ここでは，Big Society という理想郷を，From Edmund Burke and Adam Smith in the 18th century, from Hegel and de Tocqueville in the 19th, to Hayek and Oakeshott in the 20th – all have been clear that individual freedom is only half the story.
Tradition, community, family, faith, the space between the market and the state – this is the ground where our philosophy is planted. と，上記の3世紀にわたる大御所を引用して，主張を正当化しています．
Reward and effortの節では，イギリスのSocial benefits の矛盾点を列記していますから，Universal Credit のご参考までにご一覧下さい．
But it’s the second aspect of building a bigger, stronger society that I want to focus my remarks on today, and that is the challenge of creating a culture of responsibility in our country.
Some say it sounds too much like a theoretical concept that’s hard to define and others complain that it just sounds like a burden on people: an obligatory thing we have to do.
Responsibility is people doing the right thing – by themselves and each other.
It is the essential quality of the good society – of a strong society.
That’s not theory – it’s fact.
And yes it is a “burden” in that it requires commitment, but it is one that we should actively want to undertake.
The problem today is that a culture of responsibility is too often absent in our country.
And we need to restore it. Of course, this has to come from people.
But government has a vital role to play – and we’re playing it.
To begin with, government has to send out the right signals.
Reward and effort
First and foremost that means making sure that reward is linked to effort.
Marginal rates of taxation that have punished single mothers who want to work.
A benefit system that has paid couples to live apart.
A social care system that all too often has penalised those who have worked hard and saved hard by forcing them to sell their home.
A welfare system that has paid people who had no intention of getting a job to stay at home.
We can’t be surprised that people behave irresponsibly if government is sending out these signals.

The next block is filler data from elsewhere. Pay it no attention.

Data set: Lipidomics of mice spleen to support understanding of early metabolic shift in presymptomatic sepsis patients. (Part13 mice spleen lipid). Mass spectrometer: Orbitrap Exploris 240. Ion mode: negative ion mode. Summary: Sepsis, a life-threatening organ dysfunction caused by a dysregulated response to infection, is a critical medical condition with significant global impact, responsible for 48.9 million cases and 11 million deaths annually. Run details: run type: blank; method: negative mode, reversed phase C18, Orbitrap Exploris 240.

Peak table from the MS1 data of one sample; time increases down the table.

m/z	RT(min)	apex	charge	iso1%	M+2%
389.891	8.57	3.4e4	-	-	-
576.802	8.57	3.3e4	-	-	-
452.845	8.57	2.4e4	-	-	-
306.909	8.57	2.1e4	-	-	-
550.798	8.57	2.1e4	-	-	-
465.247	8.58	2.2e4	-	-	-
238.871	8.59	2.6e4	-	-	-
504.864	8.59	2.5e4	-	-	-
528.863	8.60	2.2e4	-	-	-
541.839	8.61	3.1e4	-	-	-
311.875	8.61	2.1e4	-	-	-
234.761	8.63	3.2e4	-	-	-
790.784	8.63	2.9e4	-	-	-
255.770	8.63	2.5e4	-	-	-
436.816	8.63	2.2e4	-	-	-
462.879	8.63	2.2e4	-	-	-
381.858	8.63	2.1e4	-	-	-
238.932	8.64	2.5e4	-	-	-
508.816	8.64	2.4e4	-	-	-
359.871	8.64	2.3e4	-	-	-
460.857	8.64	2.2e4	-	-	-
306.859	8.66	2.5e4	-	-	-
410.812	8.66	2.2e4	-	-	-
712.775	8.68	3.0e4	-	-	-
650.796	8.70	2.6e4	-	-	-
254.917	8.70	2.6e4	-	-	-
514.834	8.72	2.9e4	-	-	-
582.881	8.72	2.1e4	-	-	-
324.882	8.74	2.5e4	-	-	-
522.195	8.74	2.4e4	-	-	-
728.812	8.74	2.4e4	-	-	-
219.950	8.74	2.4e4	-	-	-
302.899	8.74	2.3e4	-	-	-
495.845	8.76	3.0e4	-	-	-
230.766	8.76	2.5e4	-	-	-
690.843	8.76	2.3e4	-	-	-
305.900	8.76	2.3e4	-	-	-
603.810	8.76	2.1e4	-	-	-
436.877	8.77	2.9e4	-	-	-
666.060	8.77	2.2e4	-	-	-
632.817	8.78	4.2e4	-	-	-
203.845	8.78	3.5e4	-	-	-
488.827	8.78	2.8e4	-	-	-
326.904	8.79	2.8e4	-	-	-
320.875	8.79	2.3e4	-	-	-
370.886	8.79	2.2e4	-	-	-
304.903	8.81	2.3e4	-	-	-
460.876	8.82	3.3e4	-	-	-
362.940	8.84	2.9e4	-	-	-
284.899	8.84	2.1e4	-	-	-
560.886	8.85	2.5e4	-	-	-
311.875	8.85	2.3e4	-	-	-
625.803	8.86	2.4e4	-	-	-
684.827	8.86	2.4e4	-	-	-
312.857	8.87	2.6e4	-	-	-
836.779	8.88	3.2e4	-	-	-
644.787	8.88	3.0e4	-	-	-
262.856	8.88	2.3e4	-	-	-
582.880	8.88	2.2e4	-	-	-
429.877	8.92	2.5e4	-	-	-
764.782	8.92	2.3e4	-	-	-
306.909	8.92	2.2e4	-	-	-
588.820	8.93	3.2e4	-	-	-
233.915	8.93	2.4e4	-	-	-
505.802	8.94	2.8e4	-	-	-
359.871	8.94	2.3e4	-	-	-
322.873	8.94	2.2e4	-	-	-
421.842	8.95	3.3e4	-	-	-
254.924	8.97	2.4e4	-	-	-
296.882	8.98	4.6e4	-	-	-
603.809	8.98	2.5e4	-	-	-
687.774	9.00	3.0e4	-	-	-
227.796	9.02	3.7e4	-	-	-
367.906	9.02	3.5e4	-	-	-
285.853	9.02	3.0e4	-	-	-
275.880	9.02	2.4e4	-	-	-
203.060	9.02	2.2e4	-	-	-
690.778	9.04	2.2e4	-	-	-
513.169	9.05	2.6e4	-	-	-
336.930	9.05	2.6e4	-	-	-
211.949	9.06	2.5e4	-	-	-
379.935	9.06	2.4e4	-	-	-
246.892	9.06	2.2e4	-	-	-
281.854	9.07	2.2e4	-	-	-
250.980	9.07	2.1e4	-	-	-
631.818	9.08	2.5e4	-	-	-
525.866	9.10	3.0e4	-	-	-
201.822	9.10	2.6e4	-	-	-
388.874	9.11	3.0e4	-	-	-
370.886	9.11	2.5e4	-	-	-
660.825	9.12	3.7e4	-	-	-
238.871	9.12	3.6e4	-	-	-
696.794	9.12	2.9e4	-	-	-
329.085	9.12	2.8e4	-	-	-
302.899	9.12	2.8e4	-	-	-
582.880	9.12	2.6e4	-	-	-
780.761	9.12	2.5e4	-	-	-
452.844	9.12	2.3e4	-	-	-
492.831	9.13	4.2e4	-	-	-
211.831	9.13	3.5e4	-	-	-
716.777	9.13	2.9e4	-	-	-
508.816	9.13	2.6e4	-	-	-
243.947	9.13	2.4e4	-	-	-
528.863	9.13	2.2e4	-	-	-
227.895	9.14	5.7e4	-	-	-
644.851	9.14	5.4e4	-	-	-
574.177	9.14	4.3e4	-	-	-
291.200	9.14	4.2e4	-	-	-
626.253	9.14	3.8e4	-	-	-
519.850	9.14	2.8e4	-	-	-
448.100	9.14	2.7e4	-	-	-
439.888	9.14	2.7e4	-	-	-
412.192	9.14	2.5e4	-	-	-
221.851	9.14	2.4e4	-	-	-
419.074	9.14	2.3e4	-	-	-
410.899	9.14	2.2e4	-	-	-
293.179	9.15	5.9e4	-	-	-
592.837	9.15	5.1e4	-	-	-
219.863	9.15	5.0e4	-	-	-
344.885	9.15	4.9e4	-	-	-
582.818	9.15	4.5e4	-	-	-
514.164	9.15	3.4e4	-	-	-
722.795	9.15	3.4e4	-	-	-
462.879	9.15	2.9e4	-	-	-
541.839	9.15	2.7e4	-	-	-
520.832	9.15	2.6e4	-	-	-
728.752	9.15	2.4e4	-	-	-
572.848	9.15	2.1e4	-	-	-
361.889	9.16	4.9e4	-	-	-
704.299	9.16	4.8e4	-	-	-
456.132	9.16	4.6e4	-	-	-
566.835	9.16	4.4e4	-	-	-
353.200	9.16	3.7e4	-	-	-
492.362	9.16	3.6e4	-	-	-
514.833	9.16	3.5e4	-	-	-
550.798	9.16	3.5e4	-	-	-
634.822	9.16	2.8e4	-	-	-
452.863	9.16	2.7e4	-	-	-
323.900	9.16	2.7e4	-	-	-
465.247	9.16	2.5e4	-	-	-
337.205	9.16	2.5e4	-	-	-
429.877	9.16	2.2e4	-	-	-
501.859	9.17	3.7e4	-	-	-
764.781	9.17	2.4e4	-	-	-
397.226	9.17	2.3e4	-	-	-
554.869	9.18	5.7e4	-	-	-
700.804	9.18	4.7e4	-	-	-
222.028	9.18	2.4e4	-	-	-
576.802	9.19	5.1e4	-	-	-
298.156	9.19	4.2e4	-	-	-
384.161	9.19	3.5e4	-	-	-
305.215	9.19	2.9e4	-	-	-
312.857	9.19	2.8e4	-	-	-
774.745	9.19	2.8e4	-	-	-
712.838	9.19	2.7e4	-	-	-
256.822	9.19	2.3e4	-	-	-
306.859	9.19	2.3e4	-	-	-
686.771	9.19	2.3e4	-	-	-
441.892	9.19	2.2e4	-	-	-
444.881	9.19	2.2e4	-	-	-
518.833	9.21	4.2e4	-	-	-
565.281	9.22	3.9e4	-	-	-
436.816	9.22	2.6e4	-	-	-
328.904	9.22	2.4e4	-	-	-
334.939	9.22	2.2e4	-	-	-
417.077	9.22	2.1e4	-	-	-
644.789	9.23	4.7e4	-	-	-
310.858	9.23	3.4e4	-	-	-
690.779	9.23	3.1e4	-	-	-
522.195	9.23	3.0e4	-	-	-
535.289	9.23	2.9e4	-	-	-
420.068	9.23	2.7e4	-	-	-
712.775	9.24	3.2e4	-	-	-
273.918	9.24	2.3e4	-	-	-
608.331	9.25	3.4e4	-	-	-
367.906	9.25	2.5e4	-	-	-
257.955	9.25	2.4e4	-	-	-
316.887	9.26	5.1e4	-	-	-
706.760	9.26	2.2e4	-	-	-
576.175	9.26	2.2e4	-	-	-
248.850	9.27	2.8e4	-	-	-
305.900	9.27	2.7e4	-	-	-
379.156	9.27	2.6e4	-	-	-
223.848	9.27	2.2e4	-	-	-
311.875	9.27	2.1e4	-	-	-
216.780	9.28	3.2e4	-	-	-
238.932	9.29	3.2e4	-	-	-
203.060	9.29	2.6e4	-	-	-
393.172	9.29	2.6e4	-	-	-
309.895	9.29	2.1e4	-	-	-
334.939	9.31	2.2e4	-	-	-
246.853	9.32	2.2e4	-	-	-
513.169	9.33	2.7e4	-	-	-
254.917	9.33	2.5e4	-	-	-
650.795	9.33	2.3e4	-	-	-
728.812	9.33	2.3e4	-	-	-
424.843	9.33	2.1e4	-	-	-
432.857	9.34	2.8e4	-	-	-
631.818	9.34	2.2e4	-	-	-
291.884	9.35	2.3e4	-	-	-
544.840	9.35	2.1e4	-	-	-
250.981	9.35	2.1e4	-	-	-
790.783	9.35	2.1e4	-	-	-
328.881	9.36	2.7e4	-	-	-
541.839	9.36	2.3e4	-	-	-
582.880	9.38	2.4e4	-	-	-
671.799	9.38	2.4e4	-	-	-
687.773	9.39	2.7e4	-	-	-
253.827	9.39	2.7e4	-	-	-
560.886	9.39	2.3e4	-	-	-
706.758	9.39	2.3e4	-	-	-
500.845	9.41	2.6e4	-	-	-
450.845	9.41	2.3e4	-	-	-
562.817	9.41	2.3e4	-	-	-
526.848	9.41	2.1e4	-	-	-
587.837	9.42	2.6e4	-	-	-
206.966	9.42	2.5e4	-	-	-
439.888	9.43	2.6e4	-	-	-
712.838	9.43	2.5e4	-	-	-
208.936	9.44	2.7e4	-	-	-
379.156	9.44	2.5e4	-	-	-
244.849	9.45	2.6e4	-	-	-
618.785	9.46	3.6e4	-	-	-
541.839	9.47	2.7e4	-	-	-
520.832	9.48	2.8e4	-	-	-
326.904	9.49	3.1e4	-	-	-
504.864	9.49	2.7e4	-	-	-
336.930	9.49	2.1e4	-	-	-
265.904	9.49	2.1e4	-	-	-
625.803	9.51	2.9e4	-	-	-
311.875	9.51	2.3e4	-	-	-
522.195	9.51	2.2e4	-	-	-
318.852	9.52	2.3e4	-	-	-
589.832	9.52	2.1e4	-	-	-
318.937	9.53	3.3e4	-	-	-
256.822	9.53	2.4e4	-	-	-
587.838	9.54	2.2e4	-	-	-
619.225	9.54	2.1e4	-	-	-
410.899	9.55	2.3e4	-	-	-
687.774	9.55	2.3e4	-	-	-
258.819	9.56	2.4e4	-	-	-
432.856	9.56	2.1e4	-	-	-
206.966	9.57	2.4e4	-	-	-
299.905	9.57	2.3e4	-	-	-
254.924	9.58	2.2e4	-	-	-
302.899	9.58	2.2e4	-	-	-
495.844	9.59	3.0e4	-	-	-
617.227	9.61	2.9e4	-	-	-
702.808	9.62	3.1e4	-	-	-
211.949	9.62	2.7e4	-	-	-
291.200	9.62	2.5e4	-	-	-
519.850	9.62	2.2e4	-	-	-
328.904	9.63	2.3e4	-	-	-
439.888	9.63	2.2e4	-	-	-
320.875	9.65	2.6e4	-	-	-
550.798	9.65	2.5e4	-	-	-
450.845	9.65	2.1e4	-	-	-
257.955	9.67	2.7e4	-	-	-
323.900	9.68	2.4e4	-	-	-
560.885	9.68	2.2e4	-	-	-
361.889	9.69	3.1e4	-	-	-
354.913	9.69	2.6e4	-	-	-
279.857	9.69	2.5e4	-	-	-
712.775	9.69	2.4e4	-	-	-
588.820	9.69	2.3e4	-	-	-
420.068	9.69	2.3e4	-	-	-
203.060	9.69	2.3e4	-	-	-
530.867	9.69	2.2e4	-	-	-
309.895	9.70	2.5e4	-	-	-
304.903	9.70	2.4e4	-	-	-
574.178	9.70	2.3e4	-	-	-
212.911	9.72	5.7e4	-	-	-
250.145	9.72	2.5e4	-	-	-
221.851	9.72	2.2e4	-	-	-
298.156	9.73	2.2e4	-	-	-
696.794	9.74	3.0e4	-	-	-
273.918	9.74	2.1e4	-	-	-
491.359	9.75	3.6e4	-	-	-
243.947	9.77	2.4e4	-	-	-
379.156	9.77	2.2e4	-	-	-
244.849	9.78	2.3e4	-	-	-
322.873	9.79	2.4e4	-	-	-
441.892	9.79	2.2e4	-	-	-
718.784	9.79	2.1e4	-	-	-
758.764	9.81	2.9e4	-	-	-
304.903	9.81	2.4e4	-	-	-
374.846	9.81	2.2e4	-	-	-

But bit by bit we are turning the tables on these perverse signals, and making sure reward really is linked to effort, that responsibility is rewarded, not punished.
Nowhere is this more evident than in our welfare reforms.
For that single mother who wants to work – we are making sure work pays.
And for that person intent on ripping off the system, we are saying – we will not let you live off the hard work of others.
In short we’re building a system that matches effort with reward…
…instead of a system that rewards those who make no effort.
That is a vital step in building a more responsible society in Britain.
Taking responsibility for your family
But responsibility isn’t just about what you get from the state, it’s about what you give to society too.
I mean all those aspects of life that fall outside our dealings with the state, or with the market.
I mean family. I mean community.
Let’s start with the family.
Now I have always made it clear what I think about the family.
I think families are immensely important.
I am pro-commitment, I back marriage and I think it’s a wonderfully precious institution.
Strong families are where children learn to become responsible people.
When you grow up in a strong family, you learn how to behave, you learn about give and take.
You learn about responsibility and how to live in harmony with others.
Strong families are the foundation of a bigger, stronger society.
There’s a whole body of evidence that shows how a bad relationship between parents means a child is more likely to live in poverty, fail at school, end up in prison or be unemployed in later life.
Don’t think that I’ve forgotten about our pledge to make this country the most family-friendly in Europe.
We’ve commissioned and received excellent reports from Frank Field and Graham Allen, and are acting on their recommendations.
Unlike the last government that focused almost exclusively on children, we have had the courage to say loud and clear that if you want what is best for children you have to address not just children but families and relationships too.
And we are thinking creatively about how we can do more to support family life and to ensure that every child grows up in a stable, loving home.
It is an agenda to strengthen what I believe is the single most important institution in the country, and it’s a vital part of building the Big Society.
Taking responsibility for your community
But responsibility extends beyond the family to the wider community too.
We are not just responsible for those we know and love.
We have obligations to those beyond our front door, beyond our street.
In part that’s about how people behave and the respect they show towards their fellow citizens.
It’s about getting involved.
The basic premise is that if everyone gives a little of themselves, the benefits for the whole of society can be enormous.
That’s a big part of the Big Society.
In the Localism Bill, we’re changing the planning rules to give people real influence over what gets built in their area, devolving power to executive mayors in our major cities and giving people the right to take over local assets.